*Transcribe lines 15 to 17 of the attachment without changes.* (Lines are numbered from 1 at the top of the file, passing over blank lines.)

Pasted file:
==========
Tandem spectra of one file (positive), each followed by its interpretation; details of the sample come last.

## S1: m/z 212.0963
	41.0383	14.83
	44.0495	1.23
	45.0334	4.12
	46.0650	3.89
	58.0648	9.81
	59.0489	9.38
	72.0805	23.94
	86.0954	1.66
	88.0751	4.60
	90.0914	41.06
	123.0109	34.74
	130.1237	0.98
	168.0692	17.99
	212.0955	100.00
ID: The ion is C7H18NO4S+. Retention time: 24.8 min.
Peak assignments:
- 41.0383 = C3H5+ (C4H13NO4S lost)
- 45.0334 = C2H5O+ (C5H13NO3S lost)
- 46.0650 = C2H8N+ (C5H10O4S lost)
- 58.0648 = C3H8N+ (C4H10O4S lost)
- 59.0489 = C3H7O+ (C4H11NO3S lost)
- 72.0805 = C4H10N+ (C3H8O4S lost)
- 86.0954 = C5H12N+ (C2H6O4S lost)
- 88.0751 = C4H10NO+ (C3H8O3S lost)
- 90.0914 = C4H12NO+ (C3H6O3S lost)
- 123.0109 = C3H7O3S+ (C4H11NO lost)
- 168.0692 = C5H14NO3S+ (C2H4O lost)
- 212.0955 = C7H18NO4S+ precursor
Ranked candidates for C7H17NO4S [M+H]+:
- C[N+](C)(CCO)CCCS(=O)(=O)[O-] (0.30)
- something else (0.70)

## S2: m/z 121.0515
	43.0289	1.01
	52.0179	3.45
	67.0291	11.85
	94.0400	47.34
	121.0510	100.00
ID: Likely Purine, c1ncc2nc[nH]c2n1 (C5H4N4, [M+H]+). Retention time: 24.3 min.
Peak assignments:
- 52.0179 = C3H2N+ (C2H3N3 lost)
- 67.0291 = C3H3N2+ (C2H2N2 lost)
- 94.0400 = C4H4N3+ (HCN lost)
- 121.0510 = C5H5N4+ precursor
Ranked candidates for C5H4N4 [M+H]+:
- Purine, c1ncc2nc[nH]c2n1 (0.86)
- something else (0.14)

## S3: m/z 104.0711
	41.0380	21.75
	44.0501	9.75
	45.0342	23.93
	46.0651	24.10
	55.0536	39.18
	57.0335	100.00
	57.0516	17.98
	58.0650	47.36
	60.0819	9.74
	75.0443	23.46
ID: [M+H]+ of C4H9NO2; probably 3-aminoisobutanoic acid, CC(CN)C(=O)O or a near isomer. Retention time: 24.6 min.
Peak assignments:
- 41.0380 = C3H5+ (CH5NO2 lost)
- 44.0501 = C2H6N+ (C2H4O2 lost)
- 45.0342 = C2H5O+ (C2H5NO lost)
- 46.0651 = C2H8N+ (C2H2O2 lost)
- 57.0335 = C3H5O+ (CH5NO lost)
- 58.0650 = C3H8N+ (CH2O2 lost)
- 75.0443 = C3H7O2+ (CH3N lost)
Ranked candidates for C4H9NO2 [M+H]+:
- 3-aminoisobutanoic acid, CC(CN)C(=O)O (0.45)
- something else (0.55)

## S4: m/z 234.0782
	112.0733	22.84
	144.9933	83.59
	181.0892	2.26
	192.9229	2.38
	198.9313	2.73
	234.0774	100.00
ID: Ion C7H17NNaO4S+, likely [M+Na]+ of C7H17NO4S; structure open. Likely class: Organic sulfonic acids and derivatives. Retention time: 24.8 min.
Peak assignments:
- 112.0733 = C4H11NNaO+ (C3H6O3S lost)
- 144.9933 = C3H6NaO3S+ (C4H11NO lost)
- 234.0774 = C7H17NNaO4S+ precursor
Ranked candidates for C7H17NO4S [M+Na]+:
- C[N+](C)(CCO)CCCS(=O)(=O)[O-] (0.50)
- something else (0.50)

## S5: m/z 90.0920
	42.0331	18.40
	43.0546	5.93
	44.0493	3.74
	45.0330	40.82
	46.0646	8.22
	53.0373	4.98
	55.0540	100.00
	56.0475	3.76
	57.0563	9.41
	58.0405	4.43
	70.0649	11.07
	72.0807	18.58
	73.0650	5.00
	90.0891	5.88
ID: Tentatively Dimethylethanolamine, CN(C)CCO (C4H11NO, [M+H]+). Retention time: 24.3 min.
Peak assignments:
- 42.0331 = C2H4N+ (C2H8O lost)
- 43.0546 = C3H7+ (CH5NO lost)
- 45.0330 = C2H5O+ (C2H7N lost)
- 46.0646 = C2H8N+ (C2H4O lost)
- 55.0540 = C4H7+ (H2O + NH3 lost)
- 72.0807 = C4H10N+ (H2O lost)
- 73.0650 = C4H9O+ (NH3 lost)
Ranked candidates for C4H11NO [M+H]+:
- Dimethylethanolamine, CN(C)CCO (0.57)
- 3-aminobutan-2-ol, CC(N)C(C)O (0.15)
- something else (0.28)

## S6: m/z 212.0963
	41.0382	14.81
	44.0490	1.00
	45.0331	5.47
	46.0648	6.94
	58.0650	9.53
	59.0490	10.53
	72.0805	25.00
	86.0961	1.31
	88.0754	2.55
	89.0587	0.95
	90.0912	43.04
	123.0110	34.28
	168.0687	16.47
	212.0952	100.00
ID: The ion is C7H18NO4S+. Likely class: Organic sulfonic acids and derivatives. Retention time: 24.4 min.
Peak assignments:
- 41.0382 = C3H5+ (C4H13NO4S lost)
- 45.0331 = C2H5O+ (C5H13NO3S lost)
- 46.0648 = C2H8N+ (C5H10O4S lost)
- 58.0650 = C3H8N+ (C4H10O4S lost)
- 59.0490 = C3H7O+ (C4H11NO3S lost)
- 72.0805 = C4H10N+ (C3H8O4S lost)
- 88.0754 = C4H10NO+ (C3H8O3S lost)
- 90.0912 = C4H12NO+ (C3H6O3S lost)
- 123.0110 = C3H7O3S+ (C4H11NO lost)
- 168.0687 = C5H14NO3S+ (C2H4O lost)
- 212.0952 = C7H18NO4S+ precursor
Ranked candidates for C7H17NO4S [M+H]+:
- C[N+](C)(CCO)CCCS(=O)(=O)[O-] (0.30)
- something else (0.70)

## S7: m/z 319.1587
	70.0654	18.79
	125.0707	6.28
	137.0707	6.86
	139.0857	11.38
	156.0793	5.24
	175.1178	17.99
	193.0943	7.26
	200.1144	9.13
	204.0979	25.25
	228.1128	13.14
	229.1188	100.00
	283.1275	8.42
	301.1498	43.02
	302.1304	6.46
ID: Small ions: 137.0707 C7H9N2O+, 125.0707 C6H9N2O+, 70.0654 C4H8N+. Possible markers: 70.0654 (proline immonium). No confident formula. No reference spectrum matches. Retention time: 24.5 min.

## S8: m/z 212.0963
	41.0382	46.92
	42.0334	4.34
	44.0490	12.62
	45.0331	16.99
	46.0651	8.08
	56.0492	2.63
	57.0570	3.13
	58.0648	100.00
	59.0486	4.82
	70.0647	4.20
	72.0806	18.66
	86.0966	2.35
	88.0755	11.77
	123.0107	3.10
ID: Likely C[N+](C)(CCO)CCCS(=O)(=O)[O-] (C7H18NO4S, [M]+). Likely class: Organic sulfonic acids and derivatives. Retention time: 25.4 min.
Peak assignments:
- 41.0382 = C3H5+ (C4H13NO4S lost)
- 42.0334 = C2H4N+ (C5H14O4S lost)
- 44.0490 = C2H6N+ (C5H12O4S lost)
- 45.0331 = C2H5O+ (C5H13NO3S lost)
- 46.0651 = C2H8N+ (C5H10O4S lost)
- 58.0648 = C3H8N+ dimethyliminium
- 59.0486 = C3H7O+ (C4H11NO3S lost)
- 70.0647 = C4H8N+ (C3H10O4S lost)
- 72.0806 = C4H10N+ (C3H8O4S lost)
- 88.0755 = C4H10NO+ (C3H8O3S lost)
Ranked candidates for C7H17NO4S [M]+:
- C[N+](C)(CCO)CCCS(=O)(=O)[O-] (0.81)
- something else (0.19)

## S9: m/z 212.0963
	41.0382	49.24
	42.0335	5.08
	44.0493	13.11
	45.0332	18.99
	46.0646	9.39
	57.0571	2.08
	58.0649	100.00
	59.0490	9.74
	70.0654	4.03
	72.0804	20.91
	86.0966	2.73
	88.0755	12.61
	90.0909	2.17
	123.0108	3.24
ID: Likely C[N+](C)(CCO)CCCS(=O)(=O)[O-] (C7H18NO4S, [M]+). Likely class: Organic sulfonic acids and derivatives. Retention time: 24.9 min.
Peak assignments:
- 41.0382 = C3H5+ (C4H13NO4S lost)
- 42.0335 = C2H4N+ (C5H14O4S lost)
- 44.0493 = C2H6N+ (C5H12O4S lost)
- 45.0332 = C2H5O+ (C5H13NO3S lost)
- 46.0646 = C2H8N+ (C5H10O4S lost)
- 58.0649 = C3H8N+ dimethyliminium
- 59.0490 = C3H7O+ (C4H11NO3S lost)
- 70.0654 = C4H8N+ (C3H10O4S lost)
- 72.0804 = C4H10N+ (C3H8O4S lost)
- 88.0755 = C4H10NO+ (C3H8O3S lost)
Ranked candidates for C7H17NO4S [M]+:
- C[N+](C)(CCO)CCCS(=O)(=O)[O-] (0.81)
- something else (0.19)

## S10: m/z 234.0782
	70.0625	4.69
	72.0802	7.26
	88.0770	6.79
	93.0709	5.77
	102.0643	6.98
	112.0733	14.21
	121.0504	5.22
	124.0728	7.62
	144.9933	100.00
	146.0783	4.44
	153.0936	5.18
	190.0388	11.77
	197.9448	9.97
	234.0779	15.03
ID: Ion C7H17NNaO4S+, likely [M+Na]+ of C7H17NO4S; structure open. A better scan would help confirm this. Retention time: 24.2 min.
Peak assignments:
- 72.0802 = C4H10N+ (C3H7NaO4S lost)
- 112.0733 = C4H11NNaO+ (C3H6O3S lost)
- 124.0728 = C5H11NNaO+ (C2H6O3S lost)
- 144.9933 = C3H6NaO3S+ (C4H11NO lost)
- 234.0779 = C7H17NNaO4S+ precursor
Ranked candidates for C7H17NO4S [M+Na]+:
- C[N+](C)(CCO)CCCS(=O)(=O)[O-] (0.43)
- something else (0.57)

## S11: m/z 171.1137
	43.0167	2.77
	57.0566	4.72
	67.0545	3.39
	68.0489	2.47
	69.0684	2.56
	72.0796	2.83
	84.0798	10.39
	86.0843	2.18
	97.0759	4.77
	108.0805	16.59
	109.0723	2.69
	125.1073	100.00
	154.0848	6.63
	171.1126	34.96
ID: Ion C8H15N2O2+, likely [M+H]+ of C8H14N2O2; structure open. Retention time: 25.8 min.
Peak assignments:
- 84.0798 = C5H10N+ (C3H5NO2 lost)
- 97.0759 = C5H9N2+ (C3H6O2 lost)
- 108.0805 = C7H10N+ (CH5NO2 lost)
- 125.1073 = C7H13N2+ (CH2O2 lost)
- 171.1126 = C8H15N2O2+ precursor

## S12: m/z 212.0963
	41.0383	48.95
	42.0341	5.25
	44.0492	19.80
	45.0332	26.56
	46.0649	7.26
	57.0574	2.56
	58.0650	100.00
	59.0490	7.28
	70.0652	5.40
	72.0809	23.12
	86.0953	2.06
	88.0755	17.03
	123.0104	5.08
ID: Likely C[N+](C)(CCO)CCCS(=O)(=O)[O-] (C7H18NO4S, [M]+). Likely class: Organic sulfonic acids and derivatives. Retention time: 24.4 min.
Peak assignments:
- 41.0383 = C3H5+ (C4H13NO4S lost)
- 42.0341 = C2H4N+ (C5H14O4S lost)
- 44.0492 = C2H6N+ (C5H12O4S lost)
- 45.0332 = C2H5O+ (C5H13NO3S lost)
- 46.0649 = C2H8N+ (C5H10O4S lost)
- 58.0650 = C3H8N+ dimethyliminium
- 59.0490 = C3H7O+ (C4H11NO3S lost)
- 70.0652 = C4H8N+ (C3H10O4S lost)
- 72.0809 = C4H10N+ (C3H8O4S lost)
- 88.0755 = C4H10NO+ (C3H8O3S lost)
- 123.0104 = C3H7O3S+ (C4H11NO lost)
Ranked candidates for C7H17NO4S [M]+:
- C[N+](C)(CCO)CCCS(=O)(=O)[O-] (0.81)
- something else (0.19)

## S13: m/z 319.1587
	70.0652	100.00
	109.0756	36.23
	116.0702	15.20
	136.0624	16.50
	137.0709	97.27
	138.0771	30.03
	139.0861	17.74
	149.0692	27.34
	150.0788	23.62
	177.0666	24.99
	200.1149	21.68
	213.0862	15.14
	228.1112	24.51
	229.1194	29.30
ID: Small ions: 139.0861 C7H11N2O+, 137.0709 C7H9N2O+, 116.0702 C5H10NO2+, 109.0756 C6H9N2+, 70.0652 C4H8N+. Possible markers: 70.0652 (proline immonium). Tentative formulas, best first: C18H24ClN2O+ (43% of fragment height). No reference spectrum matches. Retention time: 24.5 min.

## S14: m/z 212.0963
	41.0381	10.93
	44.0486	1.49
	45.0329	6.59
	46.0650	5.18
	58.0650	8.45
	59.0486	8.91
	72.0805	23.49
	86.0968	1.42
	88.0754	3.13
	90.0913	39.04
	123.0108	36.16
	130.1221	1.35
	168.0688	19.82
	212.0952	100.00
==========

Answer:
	168.0692	17.99
	212.0955	100.00
ID: The ion is C7H18NO4S+. Retention time: 24.8 min.